Sep 16, 2019

Axios Login

I was up late watching Comedy Central's roast of Alec Baldwin. For my intro, I decided to quote all of the family friendly parts of the broadcast.

Anyway, today's Login is 1,355 words, a 5-minute read.

1 big thing: Fall is tech's back-to-hardware season

A visitor photographs a display of curved OLED TVs at the LG stand at the 2019 IFA home electronics and appliances trade fair. Photo: Sean Gallup/Getty Images

You wouldn't have known it from the summer heat this weekend in the Bay Area, but Silicon Valley's fall hardware season is upon us in full force — with giant companies scrambling to seize a bigger slice of the consumer electronics pie even as the pie itself isn't growing as fast as it used to.


  • Apple's latest iPhones and Apple Watch hit store shelves on Friday, with a new entry-level iPad due at the end of the month. The company often holds a second hardware event in October, and there's plenty of reason to suspect there is more to come from Apple this year.
  • The Pixel 4 has already been widely leaked, with other new hardware also likely whenever Google decides to formally launch the smartphone.
  • Facebook executives promised at Code Conference earlier this year that the company would expand its Portal line into new categories this year. A recent report suggests a TV set-top version could be among the new options.
  • Amazon typically offers updates to its products as well. It recently updated part of its Fire TV line and is slated to introduce more new products at a Sept. 25 event, per The Verge.
  • Microsoft has a Surface hardware event set for Oct. 2 in New York.

Why it matters: The winter holidays remain the biggest shopping season and consumer electronics are always a hot category, including TVs, smartphones and other gadgets. However, the mix of how much consumer spending goes to each category can vary significantly from year to year.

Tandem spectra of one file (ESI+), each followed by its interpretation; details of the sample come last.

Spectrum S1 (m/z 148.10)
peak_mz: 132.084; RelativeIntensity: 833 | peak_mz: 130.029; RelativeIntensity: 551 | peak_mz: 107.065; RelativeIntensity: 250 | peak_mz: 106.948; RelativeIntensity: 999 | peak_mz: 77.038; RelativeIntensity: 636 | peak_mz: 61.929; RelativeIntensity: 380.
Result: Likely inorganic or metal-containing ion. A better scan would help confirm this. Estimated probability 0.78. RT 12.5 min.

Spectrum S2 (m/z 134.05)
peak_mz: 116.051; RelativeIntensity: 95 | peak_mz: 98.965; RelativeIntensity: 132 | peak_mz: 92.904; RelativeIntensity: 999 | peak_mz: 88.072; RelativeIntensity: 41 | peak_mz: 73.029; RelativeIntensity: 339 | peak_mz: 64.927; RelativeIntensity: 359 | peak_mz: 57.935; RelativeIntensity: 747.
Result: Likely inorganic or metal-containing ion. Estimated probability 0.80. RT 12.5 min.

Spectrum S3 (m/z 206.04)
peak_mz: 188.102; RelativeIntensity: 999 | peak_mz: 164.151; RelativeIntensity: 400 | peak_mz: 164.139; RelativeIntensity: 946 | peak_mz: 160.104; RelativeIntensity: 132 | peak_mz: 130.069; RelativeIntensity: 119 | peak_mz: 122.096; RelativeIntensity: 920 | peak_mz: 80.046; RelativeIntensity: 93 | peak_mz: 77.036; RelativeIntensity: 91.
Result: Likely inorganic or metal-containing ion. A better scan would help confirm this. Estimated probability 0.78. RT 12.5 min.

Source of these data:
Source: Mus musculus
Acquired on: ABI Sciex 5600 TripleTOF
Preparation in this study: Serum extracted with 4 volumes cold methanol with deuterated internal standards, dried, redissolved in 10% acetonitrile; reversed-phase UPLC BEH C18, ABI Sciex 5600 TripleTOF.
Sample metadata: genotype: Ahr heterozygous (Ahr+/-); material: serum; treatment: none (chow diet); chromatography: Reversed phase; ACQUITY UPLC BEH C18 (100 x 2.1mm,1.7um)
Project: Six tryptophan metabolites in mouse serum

Yes, but: Each of the major categories faces its own set of headwinds this year.

  • The smartphone market has stalled, as most consumers who can afford a smartphone have one, and people are hanging onto their devices longer. Plus, innovation in the market has slowed, offering fewer compelling reasons to shell out. Demand at the high end of the market is especially sluggish.
  • Many of the newer categories of electronics, such as smart displays and smart speakers, rely heavily on an electronic assistant, meaning sharing lots and lots of data with one or more of the tech giants, with trust having eroded in 2019 amid concerns about Big Tech in general, as well as the specifics around how queries to the various assistants are handled.
  • Interest has also cooled in other categories that have been highly touted in recent years, including VR headsets, which have gradually improved in quality but have failed to attract a mainstream audience.

The bottom line: None of that will stop all the big players from trying their darnedest to land a place under the Christmas tree or other religious/secular shrubbery.

2. Big Tech's 2020 news push

Illustration: Sarah Grillo/Axios

Tech companies are ramping up efforts to support news companies as they face pressure to elevate quality news and information ahead of the 2020 election, Axios' Sara Fischer reports.

Why it matters: Tech titans, particularly Google and Facebook, have been blamed for their role in spreading misinformation during the 2016 election that may have impacted voter turnout or results. They've also been blamed by publishers for cutting into media ad revenues.

Driving the news: Last week, Google announced it had adjusted its search algorithms and the guidelines its search raters use in an effort to promote more original reporting. With these moves it joins other tech platforms that have recently shifted resources into journalism.

  • There have been multiple reports about Facebook investing millions to pay publishers to provide quality news content for its platform, both via its video tab "Watch" and on a tab dedicated specifically to news that will launch in the U.S. early next year. A new report suggests that it's hiring editors to help curate the tab.
  • Snapchat is creating a dedicated news channel specifically for the 2020 debates. The company is doing more to increase civic and political engagement on its platform as it readies a more aggressive push into news, sources tell Axios.

Yes, but: Snapchat didn't take much heat for fake news during the 2016 election, in part because it has heavily invested in journalists and editors to manage its news and content curation from the start.

  • "This is what happens when a platform actually has values around curation and news," Snapchat's political show host Peter Hamby tweeted in response to Axios' report about Snap's 2020 news push.